Dog owners issued blue-green algae advice as vets say it can cause 'rapid death'
As summer approaches, experts have warned dog owners about dangerous blue-green algae.
It seems only natural - and cute - for overheated pups to splash around in water to cool down, but doing so could seriously harm pets.
Dog owners should be on the alert for highly toxic bacteria blue-green algae which thrives in freshwater during warm weather conditions.
The British Veterinary Association (BVA) says animals can be exposed even if they don't go in water.
Experts warn there is no antidote and dog owners are urged to seek immediate veterinary attention for a good chance of recovery. If left untreated, it can cause liver damage and ultimately be 'rapidly fatal'.
It comes as a couple shared the devastating loss of their puppy after an ordinary walk.
Hannah May Washington and Jordan Shearman shared how their pup 'briefly jumped' into the water during the outing at Anton Lakes in Hampshire.
The Cocker Spaniel took ill as they made their way home - having fits, struggling to breathe, foaming at the mouth - and died shortly after.
The Daily Record spoke to BVA president Justine Shotton about the risks, how to avoid the toxin, symptoms to spot, and what to do if your pet is exposed.
She said: "We know that some dogs love to enjoy a swim or paddle in a cool lake when the weather is warming, but we are urging owners to exercise caution while walking their dogs in the coming months."
What is blue-green algae?
Blue-green algae is found in freshwater like lakes, ponds, canals, rivers and reservoirs.
Not all blue-green algae produces toxins, but it should nevertheless be avoided.
Justine explained: "Although not all blue green algae is poisonous, it's impossible to tell the difference just by looking at it, so we're advising owners to keep their dogs on leads when walking near water confirmed to have toxic algal blooms."
Recent research, by the UK Centre for Ecology & Hydrology, found that Scotland's lochs are experiencing algal blooms due to warmer weather.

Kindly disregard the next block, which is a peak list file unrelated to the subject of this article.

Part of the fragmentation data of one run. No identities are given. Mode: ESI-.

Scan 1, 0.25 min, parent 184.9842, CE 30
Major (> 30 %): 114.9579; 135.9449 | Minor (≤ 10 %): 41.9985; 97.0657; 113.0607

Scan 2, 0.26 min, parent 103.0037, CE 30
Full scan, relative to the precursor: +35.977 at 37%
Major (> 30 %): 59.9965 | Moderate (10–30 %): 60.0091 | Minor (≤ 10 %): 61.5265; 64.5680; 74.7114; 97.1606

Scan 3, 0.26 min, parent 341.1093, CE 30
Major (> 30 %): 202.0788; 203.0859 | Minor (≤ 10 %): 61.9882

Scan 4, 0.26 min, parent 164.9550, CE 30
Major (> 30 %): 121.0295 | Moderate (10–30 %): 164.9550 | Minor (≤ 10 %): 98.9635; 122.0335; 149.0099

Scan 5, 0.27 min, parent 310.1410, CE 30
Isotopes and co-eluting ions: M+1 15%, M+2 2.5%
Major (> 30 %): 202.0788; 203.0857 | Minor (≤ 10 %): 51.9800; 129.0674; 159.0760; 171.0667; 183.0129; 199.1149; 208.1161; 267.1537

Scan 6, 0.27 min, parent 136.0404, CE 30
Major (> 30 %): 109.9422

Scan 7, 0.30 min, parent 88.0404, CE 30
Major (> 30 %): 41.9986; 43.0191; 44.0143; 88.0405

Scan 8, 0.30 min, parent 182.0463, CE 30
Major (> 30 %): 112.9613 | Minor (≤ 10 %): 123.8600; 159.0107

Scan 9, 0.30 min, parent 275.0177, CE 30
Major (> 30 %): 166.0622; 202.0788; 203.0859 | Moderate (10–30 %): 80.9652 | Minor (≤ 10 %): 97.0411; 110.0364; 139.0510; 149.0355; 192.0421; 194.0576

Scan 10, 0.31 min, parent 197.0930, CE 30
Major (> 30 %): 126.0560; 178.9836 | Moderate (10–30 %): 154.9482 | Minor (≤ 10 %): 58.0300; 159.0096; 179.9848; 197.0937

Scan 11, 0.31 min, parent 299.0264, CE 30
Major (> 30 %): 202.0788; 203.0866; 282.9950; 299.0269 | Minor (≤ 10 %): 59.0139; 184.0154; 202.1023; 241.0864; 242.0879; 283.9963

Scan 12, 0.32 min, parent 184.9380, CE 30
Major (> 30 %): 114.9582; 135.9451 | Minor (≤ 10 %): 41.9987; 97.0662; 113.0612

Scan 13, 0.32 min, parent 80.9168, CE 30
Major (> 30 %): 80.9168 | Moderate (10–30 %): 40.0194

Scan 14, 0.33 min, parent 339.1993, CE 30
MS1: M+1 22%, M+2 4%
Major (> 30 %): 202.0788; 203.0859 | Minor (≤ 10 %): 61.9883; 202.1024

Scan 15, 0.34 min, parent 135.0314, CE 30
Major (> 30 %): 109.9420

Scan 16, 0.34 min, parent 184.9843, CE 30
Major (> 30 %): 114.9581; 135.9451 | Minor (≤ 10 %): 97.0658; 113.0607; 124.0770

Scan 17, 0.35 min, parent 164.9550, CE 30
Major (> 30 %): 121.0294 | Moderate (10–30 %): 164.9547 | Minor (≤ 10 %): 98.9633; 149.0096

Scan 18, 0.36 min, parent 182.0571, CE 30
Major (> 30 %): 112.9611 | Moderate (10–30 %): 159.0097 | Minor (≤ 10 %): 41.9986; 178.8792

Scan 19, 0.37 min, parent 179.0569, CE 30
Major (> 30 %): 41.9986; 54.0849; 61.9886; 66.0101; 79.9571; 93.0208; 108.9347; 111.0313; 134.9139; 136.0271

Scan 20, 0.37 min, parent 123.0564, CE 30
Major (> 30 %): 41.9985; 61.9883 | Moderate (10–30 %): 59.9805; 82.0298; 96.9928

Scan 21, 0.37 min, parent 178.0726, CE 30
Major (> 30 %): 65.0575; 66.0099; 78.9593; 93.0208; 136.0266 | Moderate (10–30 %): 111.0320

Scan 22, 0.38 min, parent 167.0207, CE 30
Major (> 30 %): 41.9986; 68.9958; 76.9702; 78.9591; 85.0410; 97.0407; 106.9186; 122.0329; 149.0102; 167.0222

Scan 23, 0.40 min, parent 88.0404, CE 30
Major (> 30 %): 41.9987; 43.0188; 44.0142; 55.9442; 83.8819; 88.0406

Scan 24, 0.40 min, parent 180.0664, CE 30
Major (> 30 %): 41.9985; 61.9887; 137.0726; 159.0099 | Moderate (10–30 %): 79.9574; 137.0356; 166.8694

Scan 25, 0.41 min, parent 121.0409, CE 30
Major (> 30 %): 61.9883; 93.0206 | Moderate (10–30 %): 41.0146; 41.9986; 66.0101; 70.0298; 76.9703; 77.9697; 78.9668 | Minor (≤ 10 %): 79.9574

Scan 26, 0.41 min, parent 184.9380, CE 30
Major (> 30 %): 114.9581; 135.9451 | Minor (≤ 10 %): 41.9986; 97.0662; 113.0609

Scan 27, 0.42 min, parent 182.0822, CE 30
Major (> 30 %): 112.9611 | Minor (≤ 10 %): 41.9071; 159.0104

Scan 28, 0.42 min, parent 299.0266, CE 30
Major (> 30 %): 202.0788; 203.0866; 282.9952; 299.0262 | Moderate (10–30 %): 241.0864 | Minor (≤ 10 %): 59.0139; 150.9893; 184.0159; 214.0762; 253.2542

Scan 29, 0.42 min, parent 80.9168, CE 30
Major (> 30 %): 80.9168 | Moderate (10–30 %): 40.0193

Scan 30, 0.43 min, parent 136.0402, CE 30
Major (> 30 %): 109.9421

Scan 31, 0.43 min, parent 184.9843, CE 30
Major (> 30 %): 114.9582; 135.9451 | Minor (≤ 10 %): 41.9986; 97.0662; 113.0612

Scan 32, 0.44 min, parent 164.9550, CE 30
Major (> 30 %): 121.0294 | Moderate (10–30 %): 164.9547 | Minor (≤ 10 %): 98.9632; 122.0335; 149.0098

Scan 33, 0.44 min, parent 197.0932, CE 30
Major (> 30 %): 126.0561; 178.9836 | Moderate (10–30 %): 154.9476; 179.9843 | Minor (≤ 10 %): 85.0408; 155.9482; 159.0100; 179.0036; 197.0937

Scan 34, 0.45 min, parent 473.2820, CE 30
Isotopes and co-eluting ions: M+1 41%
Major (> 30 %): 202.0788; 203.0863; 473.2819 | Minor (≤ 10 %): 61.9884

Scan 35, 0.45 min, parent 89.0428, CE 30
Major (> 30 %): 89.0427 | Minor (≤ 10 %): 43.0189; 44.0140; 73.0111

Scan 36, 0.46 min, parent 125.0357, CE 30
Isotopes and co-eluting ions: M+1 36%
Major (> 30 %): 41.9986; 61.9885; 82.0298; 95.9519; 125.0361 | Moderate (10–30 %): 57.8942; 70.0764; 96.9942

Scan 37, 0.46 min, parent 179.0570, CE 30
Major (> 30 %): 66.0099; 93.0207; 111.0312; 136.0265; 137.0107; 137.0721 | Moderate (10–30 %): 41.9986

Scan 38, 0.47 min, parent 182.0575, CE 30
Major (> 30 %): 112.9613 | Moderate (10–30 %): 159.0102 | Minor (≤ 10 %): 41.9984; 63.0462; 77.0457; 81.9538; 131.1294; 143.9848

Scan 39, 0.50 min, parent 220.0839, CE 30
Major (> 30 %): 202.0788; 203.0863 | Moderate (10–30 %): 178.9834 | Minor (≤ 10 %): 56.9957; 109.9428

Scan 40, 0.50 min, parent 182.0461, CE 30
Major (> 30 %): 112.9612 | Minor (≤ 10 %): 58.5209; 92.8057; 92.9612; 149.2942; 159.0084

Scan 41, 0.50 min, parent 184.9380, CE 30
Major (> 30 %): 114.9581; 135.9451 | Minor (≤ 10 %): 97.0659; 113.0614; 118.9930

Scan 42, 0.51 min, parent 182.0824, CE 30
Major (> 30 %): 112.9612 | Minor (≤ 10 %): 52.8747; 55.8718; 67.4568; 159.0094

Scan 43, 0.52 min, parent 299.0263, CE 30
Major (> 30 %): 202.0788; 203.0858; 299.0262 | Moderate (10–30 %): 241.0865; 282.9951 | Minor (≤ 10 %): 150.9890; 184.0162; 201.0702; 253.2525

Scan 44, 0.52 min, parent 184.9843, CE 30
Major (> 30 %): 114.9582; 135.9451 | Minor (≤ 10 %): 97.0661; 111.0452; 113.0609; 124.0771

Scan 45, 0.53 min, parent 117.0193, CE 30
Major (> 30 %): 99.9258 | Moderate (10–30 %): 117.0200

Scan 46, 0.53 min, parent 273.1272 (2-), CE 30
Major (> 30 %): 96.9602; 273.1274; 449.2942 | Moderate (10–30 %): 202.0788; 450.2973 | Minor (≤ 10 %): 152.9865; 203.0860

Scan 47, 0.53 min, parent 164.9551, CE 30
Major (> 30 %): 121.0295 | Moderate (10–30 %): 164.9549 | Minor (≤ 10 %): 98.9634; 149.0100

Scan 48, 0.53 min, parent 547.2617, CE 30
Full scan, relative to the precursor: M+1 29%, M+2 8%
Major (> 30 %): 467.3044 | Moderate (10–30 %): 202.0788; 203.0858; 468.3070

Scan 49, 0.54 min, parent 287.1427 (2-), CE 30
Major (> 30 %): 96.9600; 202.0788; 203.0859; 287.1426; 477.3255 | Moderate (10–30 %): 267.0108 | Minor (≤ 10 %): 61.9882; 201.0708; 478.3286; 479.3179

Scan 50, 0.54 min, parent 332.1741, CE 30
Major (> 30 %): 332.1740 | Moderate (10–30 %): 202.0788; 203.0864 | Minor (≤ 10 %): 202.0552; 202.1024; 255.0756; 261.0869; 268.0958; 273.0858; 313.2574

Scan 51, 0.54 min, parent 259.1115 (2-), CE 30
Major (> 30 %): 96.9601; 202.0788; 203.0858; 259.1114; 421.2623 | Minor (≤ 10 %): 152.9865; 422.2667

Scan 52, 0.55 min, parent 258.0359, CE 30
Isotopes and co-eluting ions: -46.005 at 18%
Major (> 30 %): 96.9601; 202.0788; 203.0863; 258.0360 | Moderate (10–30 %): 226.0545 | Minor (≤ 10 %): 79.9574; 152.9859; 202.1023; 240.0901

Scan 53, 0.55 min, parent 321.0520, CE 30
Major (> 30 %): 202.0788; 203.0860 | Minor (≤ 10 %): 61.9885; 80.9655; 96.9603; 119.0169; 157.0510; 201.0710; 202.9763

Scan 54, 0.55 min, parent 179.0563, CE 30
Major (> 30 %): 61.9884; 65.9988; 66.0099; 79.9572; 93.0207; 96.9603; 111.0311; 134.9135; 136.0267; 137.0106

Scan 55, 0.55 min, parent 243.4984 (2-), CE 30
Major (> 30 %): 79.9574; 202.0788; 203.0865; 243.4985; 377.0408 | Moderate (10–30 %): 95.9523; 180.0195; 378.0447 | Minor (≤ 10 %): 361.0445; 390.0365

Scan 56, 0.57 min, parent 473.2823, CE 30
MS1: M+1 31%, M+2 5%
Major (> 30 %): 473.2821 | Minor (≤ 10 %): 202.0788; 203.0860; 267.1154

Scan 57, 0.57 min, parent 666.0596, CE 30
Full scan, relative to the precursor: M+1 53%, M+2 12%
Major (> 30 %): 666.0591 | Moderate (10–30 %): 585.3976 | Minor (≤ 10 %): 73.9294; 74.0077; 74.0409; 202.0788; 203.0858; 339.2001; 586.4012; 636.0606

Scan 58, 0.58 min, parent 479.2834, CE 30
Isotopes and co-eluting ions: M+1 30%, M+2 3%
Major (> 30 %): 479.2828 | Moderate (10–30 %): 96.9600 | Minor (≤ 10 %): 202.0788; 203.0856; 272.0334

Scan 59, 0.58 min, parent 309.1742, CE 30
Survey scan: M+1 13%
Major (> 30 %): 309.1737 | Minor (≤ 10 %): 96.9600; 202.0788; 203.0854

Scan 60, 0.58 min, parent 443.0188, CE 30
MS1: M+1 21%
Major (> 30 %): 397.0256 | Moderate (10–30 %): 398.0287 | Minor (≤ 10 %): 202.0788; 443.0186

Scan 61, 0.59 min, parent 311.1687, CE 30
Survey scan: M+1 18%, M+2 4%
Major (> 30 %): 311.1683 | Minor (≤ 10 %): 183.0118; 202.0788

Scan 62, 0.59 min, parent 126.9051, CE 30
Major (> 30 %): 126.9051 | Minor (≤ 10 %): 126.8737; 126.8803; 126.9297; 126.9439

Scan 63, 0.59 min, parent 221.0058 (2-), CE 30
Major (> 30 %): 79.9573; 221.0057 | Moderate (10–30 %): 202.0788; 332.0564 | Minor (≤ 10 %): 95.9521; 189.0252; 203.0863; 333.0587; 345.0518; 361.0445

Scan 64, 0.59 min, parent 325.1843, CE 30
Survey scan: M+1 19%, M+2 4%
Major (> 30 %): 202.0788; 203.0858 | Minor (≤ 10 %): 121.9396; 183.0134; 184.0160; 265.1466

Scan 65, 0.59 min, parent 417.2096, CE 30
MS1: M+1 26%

How are dogs exposed to blue-green algae?
It's possible for dogs to come into contact with the bacteria even if they don't go in water.
The BVA says toxic blooms are often blown to the edges of water bodies - meaning dogs and other animals can be exposed to them even if they haven't gone in for a swim or paddle.
Dogs can also ingest algae by drinking water from an affected water body and if they swim in the water, the algae can get caught in their fur, which they can ingest while cleaning themselves later.
What are the symptoms of blue-green algae poisoning?
"Being aware of the symptoms of exposure is also incredibly important," says Justine.
"Depending on the type of toxin ingested, these could include vomiting, diarrhoea, drooling, disorientation, trouble breathing, seizures and blood in faeces. If left untreated, it can cause liver damage."
Time is of the essence, she explained: "There is currently no antidote for the toxins, so prompt veterinary treatment is essential to tackle their effects and ensure a good chance of recovery.
"If owners suspect their pets have been exposed, they should seek immediate veterinary care as soon as possible."
Without treatment, it can cause liver damage and shortly lead to death.
The BVA's top tips to keep dogs safe
- Look out for any warning signs put up by the Environment Agency or local councils near water bodies.
- Keep pets on a lead and by your side around water bodies known or suspected to have blue-green algal bloom - don't let them swim in it or drink from it.
- If your dog has been swimming outside, wash them thoroughly with clean water afterwards.
- Rush your pet to a vet immediately if you're concerned they may have ingested toxic algae.
- Some safe ways to keep your dog cool in the heat include encouraging them to stay in shaded areas, putting a garden sprinkler on, keeping a shallow paddling pool in the shade for them, walking them in the morning or evening when it's cooler, and making sure they have access to clean, fresh drinking water.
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